COLLEGE PARK – On July 12, the Prince George’s Sierra Club has presented its 2018 Walter “Mike” Maloney Environmental Service Award to Adam C. Ortiz, the current Director of the County’s Department of the Environment and former Mayor of Edmonston. This award, named after a prominent civic advocate and county councilman, is awarded to an […]
COLLEGE PARK – On July 12, the Prince George’s Sierra Club has presented its 2018 Walter “Mike” Maloney Environmental Service Award to Adam C. Ortiz, the current Director of the County’s Department of the Environment and former Mayor of Edmonston.
This award, named after a prominent civic advocate and county councilman, is awarded to an individual who has paved the way towards building communities that promote environmental sustainability.
Originally from Hudson Valley, New York, Ortiz had an early start with environmental activism, completing his first internship with Hudson River Clearwater, a nonprofit organization that serves to protect the Hudson River, its tributaries and its surrounding bodies of water through educational programs, advocacy and celebrations. From there, his career with environmental activism and advocacy commenced.
“I’ve always felt a connection to the environment,” Ortiz said, “and I’ve always felt the need to help out anytime I can, so I have a lot of compassion for people, and environmental responsibility…for this planet.”
Throughout his tenure as mayor of Edmonston from 2005-2011, Ortiz implemented various innovative green initiatives that set a precedent for other towns to follow.
Before his initiatives, the town was turmoiled with frequent incidents of severe flooding. Levees and a pumping station were previously installed to mend the problem but were unable to do so sufficiently. Furthermore, developments within the town caused for a separate source of flooding and further worsened the dilemma.
Then came Ortiz’s widely-recognized “Edmonston Green Street Project,” a method that would not only fix the historic flooding disasters, but would transform Decatur Street, a street that was often the most severely hit during the floods, and metamorphize the area into one of the greenest streets on the east coast.
“The achievement of that Green Street was very well known, even before he became the director of the Department of Environment, as a major contribution to Prince George’s,” says Martha Ainsworth, Chair of the Prince George’s Sierra Club. “He’s been on our radar for a long time.”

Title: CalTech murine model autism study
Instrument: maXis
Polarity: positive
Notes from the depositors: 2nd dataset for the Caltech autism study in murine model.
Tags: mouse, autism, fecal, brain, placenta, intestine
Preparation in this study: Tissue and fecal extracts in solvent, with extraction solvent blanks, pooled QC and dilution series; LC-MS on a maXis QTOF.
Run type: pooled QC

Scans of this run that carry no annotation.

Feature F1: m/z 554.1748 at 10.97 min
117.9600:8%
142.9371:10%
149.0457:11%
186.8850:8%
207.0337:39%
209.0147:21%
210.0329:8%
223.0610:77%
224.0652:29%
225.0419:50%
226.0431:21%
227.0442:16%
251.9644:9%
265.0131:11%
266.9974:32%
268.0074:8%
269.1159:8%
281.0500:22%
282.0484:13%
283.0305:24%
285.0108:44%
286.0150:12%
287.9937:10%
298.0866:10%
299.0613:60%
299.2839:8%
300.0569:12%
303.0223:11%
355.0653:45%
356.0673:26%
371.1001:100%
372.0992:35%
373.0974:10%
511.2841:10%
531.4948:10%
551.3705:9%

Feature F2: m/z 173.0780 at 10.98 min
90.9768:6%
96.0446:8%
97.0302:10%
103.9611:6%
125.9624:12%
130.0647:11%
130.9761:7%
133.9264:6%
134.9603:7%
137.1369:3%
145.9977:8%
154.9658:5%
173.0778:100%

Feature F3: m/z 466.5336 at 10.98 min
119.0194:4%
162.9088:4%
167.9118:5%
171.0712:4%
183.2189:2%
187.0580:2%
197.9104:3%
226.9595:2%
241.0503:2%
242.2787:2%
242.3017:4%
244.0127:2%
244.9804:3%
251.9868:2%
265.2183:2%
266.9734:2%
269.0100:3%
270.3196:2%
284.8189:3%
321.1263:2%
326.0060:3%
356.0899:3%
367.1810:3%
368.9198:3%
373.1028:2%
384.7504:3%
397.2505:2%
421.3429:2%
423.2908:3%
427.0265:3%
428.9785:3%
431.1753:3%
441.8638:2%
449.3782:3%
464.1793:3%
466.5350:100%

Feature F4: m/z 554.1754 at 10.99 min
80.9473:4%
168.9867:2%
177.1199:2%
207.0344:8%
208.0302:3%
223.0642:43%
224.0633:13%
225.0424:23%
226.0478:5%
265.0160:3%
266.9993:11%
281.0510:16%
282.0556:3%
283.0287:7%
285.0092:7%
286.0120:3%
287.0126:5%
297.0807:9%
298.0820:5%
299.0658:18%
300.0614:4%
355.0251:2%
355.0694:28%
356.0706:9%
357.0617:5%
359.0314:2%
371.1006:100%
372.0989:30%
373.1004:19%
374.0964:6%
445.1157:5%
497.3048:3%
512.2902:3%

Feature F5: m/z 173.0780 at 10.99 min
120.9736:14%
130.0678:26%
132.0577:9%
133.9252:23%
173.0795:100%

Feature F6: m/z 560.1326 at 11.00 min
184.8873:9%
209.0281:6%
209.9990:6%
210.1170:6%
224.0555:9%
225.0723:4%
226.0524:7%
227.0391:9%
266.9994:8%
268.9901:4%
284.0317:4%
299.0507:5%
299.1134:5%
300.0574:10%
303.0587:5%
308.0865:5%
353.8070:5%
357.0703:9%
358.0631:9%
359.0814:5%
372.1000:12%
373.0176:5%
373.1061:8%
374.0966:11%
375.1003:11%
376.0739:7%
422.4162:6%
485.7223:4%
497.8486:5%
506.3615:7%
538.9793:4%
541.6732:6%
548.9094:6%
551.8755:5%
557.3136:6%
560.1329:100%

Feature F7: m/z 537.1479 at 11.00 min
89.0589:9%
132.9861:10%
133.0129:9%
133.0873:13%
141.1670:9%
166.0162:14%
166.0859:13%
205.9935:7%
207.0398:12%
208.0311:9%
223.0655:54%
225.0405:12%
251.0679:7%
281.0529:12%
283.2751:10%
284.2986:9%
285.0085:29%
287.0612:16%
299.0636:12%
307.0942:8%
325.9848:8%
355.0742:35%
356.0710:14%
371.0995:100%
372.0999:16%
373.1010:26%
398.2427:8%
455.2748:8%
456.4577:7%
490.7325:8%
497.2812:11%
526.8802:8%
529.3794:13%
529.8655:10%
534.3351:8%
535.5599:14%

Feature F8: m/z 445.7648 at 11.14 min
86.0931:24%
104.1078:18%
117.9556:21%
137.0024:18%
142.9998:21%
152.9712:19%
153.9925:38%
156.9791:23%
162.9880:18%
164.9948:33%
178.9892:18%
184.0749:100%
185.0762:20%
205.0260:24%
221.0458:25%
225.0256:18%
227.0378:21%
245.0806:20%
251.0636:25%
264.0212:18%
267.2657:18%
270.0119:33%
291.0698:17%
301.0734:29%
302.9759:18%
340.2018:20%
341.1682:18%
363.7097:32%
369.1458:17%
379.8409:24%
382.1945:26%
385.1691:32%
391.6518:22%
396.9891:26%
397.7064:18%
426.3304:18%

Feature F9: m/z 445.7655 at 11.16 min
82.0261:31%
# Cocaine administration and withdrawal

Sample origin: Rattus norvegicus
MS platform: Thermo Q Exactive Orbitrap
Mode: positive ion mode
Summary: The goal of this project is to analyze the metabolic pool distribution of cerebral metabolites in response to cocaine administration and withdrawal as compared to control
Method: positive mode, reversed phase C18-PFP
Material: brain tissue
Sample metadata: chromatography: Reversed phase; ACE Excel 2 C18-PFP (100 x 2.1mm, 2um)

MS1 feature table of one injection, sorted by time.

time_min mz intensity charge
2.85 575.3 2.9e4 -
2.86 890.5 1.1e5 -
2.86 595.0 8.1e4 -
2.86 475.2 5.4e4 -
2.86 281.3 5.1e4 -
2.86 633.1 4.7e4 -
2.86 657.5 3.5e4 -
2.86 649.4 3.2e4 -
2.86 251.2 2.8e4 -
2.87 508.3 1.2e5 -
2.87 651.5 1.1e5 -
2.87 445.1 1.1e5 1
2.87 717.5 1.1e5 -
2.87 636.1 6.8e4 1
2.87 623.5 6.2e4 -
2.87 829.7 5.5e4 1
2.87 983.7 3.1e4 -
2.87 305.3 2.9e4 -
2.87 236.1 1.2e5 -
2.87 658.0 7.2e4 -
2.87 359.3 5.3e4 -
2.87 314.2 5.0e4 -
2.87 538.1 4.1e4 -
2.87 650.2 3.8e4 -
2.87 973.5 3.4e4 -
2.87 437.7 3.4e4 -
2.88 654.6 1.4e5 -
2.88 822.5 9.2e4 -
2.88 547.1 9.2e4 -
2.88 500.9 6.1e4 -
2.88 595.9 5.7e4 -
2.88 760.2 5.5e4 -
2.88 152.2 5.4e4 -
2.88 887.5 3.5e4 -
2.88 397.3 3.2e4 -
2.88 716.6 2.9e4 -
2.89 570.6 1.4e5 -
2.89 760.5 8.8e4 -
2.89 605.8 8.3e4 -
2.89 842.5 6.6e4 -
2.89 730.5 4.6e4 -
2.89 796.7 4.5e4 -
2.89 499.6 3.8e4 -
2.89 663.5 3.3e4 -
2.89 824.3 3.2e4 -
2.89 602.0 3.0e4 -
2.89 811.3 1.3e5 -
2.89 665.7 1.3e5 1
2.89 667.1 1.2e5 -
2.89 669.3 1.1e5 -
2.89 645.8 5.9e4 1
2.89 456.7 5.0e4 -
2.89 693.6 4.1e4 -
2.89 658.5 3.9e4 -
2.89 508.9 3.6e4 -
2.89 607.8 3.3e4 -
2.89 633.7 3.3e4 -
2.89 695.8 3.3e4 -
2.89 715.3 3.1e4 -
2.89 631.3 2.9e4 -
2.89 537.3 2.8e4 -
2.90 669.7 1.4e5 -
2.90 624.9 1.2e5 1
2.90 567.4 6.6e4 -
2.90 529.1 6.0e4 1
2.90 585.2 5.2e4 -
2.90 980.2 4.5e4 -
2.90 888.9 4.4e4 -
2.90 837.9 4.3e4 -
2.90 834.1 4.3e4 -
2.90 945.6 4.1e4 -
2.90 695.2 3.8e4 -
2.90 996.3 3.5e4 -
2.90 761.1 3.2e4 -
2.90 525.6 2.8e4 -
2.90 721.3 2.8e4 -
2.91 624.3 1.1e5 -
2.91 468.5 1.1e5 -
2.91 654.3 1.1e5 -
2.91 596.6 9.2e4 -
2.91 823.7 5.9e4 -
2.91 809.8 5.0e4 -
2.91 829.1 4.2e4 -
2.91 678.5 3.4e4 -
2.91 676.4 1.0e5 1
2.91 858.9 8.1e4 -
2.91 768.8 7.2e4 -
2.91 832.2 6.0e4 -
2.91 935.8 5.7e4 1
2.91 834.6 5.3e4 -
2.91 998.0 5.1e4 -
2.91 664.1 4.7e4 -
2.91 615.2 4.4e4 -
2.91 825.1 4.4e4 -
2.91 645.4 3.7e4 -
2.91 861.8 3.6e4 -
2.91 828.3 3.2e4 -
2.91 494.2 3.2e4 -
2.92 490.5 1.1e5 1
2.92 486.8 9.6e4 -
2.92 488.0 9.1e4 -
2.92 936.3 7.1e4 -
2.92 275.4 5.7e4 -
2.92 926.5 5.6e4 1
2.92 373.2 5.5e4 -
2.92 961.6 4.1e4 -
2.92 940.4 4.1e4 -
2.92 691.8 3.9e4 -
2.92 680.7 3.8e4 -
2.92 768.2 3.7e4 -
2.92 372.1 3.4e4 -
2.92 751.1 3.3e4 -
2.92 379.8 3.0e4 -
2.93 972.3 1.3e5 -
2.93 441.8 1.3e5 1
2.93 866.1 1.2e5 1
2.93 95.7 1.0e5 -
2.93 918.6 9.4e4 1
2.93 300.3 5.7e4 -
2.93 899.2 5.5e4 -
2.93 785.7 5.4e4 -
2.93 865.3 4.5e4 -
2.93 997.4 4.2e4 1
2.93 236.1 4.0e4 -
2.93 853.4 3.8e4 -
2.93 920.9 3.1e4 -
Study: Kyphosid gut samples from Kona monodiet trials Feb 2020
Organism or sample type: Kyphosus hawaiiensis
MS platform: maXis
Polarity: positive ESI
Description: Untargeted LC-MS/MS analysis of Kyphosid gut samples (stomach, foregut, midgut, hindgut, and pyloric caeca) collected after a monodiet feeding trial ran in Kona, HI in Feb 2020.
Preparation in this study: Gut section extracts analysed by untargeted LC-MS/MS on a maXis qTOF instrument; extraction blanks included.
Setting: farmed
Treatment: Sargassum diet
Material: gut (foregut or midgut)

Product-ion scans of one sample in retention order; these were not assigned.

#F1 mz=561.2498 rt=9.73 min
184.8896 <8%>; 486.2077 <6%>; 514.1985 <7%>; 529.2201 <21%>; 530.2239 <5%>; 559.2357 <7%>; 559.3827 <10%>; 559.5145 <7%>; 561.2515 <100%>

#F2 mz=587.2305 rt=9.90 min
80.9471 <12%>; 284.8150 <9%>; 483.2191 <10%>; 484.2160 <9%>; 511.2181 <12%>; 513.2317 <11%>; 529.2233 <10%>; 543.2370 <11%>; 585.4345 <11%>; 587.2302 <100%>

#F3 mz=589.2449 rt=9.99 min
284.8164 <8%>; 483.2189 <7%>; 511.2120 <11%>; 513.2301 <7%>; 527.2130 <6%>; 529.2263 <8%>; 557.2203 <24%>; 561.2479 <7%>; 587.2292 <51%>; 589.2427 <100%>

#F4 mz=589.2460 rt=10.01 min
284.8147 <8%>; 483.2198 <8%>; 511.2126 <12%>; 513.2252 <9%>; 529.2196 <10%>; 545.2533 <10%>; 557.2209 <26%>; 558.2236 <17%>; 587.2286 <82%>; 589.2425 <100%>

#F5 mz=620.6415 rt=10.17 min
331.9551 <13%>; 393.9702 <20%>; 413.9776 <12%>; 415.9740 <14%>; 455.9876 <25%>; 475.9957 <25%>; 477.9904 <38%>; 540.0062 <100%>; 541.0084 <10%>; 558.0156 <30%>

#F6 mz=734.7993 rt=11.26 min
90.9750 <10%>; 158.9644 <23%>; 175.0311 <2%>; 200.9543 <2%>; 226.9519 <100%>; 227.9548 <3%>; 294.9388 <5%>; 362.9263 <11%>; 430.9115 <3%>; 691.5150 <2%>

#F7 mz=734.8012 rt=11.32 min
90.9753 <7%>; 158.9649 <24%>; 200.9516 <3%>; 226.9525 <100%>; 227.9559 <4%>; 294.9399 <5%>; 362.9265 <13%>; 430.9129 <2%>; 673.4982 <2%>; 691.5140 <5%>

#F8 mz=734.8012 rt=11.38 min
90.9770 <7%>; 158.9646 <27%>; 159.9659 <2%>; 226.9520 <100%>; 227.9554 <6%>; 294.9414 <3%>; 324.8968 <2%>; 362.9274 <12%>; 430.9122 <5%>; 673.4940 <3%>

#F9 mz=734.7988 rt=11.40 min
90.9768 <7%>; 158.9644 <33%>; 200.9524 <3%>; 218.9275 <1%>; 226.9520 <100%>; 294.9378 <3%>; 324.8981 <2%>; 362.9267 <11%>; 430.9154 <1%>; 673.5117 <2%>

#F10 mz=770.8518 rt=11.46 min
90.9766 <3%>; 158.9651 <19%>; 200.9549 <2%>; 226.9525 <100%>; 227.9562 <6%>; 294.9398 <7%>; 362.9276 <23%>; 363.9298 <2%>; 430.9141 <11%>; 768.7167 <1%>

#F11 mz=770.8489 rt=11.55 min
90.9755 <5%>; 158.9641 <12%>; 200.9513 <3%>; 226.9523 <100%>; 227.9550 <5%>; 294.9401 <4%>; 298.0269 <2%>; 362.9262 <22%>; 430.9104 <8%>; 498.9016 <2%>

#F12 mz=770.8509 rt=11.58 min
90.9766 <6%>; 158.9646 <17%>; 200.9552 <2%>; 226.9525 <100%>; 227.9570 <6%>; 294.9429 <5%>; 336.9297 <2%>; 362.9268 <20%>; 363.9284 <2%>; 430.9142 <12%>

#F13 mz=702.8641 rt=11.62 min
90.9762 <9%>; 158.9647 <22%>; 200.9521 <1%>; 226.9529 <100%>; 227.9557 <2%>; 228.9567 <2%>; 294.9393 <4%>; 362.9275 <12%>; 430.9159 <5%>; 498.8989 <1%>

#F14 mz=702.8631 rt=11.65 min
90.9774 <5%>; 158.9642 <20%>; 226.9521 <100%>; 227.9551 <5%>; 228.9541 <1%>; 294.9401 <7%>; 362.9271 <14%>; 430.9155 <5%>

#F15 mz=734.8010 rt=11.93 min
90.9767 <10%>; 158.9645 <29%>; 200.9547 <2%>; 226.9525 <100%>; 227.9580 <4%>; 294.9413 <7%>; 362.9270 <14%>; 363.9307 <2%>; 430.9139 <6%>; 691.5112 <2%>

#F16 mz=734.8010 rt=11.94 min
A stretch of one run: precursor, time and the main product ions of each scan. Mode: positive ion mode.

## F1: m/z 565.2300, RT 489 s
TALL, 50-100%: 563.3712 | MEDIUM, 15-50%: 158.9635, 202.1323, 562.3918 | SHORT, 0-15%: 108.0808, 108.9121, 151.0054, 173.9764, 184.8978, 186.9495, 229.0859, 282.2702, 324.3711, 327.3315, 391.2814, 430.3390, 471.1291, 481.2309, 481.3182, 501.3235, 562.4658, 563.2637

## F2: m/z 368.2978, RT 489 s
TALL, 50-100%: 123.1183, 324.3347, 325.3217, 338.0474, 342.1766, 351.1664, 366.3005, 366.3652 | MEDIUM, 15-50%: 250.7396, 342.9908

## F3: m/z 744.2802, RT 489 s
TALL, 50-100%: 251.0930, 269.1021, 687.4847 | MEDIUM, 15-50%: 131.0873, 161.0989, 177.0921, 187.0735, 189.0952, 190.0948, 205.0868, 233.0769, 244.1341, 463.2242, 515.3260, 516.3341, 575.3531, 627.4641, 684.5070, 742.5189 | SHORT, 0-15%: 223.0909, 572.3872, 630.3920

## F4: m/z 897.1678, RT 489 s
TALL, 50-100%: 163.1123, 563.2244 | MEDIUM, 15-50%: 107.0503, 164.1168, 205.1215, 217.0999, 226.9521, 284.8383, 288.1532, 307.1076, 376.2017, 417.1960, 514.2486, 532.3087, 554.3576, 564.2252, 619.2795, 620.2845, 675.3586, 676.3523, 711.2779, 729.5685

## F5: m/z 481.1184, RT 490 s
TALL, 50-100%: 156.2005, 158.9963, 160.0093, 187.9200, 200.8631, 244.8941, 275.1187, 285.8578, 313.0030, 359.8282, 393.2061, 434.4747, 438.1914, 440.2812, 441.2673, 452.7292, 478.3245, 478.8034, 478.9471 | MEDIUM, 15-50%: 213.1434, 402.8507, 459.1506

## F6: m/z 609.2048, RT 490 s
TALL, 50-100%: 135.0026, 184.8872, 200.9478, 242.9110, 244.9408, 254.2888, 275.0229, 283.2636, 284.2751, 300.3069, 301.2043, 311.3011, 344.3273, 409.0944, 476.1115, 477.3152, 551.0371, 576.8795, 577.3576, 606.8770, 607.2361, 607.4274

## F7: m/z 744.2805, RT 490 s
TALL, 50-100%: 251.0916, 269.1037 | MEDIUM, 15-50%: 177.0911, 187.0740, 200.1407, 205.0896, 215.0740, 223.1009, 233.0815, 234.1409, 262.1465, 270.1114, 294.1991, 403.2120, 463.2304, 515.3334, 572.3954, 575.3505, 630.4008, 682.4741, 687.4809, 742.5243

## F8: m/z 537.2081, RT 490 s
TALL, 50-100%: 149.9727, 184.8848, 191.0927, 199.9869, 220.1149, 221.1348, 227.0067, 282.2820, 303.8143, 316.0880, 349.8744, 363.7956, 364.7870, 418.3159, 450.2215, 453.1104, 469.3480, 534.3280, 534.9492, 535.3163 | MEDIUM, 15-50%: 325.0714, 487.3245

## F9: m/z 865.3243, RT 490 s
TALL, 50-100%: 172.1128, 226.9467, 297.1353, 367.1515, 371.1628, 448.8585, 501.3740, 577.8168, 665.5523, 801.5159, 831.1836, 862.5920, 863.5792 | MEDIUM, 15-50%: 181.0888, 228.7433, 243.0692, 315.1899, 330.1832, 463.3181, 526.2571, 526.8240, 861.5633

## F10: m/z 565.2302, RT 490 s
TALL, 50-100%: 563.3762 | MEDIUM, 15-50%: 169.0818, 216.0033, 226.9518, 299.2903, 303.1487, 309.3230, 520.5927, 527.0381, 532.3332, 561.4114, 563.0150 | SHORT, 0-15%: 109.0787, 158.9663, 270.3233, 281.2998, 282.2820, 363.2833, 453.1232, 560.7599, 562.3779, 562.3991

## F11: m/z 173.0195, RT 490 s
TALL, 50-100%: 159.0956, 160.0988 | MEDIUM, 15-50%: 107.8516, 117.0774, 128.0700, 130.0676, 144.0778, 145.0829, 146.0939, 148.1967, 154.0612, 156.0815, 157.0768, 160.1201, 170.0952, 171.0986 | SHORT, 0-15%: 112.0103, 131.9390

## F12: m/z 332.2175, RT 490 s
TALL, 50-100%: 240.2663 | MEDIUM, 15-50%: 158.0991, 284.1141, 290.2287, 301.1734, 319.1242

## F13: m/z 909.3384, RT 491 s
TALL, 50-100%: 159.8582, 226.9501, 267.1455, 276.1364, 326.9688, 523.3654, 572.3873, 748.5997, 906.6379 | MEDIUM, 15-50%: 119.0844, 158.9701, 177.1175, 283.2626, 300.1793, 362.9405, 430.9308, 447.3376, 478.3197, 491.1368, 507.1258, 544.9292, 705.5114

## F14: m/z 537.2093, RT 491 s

With a new $6 million pumping station that utilized three Archimedes’ screws, floodwater that would have previously gathered was lifted out of the town and over the levee.
In a separate effort to further reduce stormwater runoff, bio-retention cells (or rain gardens) and permeable pavement were used to capture and filter rainfall. This system captures the first 1.33 inches of precipitation, which means that 90% of all rainwater will be wholly filtered before making its way to the Anacostia, therefore exponentially improving water quality and reducing flooding.
Many residents have noticed these immense changes under Ortiz. William F. Fronck Sr., 83, noted that the number of floods had reduced significantly, mainly since the number of floods that occurred before the pumping station was built were “too many to count.”
“It flooded every time there was a hard rain. This was the lowest part of the town, right here at this corner,” Fronck says as he points to the corner of his street. “It’s a totally different town now…we haven’t had any more floods. I can’t remember if it was 2005 when we had the last one.”
Other changes that were enacted were widened sidewalks and accommodating trails for walkers, runners, and bikers; LED street lights powered by wind energy and the planting of various native tree species.
Ortiz then furthered his environmentalist career when he became appointed as the county’s Director of the Department of the Environment in 2012. His responsibilities expanded to overseeing a 300-person department, while administering programs that dealt with “stormwater management, animal services, trash, recycling and composting,” according to Ortiz.
As director, Ortiz has made tremendous strides towards enacting Zero Waste policies, policies that deemphasizes waste disposal, and instead highlight “waste reduction, reuse, recycling, composting, and diversion,” according to the press release released by the Sierra Club.
“The Zero Waste project is trying to discourage as much material landfill as possible, and its focus is on recycling and composting,” says Ortiz. “We’ve been able to get up to 65 percent waste diversion, which is now the highest in the state of Maryland. 65 percent was issued by encouraging residents and businesses to recycle more, use laws that made recycling required and getting rid of non-recyclable materials like Styrofoam.”
Located in Upper Marlboro, Ortiz was able to expand the Western Branch Composting Facility’s waste composting program to be the “largest on the east coast, and has taken the lead state-wide in the recycling rate,” said Ainsworth. Currently operating as a pilot program, the program picks up food scrap compost from 200 homes once a week, and not only has “helped our county to be more sustainable, but also create a compost product that generates revenue,” according to Ortiz.
Other environmental initiates that were introduced by Ortiz include the Clean Water Partnership, the introduction of the LitterTrak app and educating businesses about the County’s ban on polystyrene foam food containers.